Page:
Deathtrap Dungeon Review

Deathtrap Dungeon turns out to be at the low end of games for the Sony PlayStation.

It's overwhelmingly sad how clones of Eidos Interactive's unmistakably successful 3D adventure title Tomb Raider are getting churned out for the Sony PlayStation. It seems like it's the new cookie-cutter genre of choice for gaming companies, just like 2D platform games were for the 16-bit console systems (Spawn, for example, is a repeat offender). However, in the midst of this rampant lack of originality, it's quite surprising for a 3D adventure game to arrive that makes you wish it were more like Tomb Raider.

Such is the case with Eidos' Deathtrap Dungeon, a title whose main differences from TR are the number of enemies you have to fight and its 3D camera - the first of which is very refreshing and the second, absolutely maddening. Backing it all up is a storyline that's about as involved as a video game needs to be: Once a year, a powerful wizard offers adventurers a chance to gain riches by surviving his deathtrap-filled dungeon. As either a big-boobed male or female warrior, you rise to the challenge.

It's a dungeon hack where you carve your way through scads of enemies (such as goblins, killer clowns, half-naked women with swords, four-armed monsters, and, oh say, maybe a Tyrannosaurus Rex), push levers to open up new areas, and try not to tumble into the occasional spike-filled pit. While the diversions are plenty, it's the game's perspective that keeps the game from being fun. Instead of a continuous behind-the-back view as in Tomb Raider, the camera frenetically moves about high, low, and side to side as you run around. There are even moments when you end up looking at your character's face when you'd rather see what he or she's seeing. It's possible that the designers were trying to do something original and dynamic, but it would've been much more preferable if they would have just stuck to a third-person perspective. If this was an attempt to showcase the graphics better, then it's even more of a failure. They have their nice moments, but there's no denying that the appearance of seams and pop-up is pretty frequent.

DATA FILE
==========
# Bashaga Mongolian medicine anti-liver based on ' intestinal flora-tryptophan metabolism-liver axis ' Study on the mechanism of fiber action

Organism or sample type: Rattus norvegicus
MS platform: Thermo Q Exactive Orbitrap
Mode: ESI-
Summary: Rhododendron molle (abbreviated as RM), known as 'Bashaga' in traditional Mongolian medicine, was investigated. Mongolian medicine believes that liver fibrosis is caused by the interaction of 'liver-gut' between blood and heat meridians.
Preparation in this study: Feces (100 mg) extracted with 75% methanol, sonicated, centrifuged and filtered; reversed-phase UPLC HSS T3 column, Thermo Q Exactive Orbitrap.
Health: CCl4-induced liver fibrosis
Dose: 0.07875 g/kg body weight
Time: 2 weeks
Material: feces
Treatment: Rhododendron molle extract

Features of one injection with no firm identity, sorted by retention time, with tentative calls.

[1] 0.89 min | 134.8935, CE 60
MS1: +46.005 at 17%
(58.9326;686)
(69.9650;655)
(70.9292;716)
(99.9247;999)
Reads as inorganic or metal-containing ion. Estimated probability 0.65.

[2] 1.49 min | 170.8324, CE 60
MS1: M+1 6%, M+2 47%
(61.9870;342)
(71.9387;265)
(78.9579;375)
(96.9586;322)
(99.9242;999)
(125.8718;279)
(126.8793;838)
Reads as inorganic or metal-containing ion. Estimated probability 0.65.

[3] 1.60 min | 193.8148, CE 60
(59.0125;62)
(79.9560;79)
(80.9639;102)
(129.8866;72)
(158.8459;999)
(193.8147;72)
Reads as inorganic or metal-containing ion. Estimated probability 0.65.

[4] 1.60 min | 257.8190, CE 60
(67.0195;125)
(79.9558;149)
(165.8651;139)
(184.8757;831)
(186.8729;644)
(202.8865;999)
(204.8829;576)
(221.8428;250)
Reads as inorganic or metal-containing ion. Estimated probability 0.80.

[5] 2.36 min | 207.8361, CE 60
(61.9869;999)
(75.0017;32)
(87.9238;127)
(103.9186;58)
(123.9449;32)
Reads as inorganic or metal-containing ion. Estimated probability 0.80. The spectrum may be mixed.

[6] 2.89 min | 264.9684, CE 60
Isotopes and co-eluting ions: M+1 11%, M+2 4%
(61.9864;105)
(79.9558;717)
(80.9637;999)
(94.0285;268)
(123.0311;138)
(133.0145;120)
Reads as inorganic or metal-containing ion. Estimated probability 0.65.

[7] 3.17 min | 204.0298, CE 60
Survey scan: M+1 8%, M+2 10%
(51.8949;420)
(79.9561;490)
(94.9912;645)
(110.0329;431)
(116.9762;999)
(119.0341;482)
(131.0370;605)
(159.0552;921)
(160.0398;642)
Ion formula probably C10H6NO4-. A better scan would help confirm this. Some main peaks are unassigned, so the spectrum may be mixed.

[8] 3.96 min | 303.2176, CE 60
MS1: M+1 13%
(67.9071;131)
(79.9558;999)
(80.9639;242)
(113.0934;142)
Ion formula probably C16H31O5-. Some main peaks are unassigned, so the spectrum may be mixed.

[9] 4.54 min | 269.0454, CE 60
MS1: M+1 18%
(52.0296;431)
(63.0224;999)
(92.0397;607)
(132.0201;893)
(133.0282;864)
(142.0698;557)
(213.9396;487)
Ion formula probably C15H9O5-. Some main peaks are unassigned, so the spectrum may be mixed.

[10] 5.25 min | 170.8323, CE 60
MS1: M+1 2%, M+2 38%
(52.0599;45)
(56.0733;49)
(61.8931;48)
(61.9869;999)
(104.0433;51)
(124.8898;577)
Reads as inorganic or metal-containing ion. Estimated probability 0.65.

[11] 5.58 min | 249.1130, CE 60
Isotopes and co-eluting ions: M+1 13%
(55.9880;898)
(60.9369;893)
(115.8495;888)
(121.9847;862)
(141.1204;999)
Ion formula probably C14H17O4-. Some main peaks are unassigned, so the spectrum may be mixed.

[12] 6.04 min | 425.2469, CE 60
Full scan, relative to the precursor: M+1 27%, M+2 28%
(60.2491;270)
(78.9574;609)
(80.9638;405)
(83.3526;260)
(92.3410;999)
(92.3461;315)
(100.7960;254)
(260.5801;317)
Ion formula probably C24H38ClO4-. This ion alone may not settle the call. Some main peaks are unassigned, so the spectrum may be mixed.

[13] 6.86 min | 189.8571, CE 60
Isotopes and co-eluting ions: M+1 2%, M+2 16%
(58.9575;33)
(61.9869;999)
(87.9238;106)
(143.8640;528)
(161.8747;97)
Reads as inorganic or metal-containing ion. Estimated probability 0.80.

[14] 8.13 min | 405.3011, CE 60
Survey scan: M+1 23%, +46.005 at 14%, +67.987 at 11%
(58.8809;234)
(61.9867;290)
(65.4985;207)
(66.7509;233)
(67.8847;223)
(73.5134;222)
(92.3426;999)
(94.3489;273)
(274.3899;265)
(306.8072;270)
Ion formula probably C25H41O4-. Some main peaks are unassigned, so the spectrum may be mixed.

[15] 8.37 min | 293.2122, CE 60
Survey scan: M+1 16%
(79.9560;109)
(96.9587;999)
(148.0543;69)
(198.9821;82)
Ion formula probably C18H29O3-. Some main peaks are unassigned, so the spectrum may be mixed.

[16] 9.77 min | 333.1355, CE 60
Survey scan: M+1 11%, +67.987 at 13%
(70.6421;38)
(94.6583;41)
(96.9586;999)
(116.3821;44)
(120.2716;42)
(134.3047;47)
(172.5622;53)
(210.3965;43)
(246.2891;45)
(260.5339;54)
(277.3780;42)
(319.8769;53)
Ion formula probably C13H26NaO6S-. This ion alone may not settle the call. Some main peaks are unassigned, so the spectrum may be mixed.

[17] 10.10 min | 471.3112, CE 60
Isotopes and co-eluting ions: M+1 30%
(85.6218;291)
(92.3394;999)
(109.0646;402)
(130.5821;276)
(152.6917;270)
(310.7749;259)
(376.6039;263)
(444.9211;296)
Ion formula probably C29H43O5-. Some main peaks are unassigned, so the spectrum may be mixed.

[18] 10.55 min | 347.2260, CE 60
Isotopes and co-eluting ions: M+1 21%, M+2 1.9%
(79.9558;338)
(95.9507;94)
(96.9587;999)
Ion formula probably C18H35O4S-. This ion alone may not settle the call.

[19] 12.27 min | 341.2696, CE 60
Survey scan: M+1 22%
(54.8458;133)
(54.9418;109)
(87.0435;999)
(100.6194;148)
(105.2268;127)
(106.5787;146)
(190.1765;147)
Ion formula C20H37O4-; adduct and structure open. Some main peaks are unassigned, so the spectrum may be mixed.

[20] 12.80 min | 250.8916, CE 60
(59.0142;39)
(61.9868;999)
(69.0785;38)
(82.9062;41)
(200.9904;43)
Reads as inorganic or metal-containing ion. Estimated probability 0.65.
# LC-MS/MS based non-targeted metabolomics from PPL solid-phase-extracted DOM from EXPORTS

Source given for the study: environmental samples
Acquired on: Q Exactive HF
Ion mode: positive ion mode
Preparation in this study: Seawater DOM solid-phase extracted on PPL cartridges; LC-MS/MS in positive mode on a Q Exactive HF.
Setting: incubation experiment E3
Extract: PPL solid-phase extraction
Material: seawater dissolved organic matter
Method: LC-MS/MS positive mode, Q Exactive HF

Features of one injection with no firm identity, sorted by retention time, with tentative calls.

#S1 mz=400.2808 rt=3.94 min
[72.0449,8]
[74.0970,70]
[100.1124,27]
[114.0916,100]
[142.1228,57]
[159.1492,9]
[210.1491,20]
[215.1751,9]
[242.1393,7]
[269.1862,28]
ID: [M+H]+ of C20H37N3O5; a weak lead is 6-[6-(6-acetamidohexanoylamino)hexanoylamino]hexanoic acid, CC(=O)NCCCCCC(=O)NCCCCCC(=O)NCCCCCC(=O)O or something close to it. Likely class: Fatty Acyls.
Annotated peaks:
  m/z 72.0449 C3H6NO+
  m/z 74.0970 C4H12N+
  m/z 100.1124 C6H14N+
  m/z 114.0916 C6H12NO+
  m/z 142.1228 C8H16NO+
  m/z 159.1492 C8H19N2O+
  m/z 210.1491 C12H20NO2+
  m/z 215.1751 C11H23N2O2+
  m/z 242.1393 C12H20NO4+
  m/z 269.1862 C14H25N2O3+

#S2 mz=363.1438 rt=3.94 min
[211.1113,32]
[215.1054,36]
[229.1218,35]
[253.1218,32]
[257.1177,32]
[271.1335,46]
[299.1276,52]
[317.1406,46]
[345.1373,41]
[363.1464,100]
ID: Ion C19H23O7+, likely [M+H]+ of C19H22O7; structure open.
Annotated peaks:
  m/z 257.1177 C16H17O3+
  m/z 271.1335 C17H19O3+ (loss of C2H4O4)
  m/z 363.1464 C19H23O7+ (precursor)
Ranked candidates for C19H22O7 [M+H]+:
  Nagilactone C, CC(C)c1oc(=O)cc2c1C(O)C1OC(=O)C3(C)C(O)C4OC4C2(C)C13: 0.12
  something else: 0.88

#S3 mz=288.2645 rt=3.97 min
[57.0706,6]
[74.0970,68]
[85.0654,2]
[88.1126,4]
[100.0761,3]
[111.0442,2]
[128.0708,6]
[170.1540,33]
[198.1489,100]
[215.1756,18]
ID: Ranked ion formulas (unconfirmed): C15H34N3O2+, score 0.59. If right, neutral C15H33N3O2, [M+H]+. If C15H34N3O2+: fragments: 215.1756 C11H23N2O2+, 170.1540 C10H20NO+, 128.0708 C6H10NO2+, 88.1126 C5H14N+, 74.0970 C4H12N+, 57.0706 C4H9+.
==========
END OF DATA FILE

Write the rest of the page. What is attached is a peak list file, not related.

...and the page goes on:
Graphical problems are one thing if they're purely aesthetic, but once they trickle into gameplay, that's a whole new issue. Whether linked to frustrating cameras or clunky level design, since enemies teleport into the levels, there are times when an enemy appears right around a corner and kills you before you even have a chance to see it, let alone attack. And beyond appearances, you'll die a lot, because "live and learn," or rather "die and learn," seems to be the name of the game. There are many traps that have to first be experienced to be avoided later, health potions are scarce on the early levels, enemies will often swarm upon you in groups, and your character is very slow to turn around if set upon from behind. Luckily, the load function is pretty quick, so you're not left gnashing your teeth for too long while restarting your saved game.

If all of these issues were fixed, Deathtrap Dungeon's heavy action element (slicing the goblins into little pieces is great - it's the perspective that really gets in the way) would qualify it as more fun than the Tomb Raider series. However, then the puzzles might fall toward the simple side, since the camera's trickery is quite possibly what makes the puzzles challenging in the first place. In the end, Deathtrap Dungeon turns out to be at the low end of games for the Sony PlayStation. It's not quite as good as Sony's Blasto, which it mirrors in that you can see how it could've turned out to be a good game, but it's not nearly as bad as Sony's Spawn, where you just can't imagine what the developers were thinking.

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Deathtrap Dungeon

First Released Mar 31, 1998
  • PC
  • PlayStation

If you didn't care for Tomb Raider's third-person perspective and camera angles then Deathtrap Dungeon will probably leave you cold.


Average Rating

214 Rating(s)

Content is generally suitable for ages 17 and up. May contain intense violence, blood and gore, sexual content and/or strong language.
Animated Blood and Gore, Animated Violence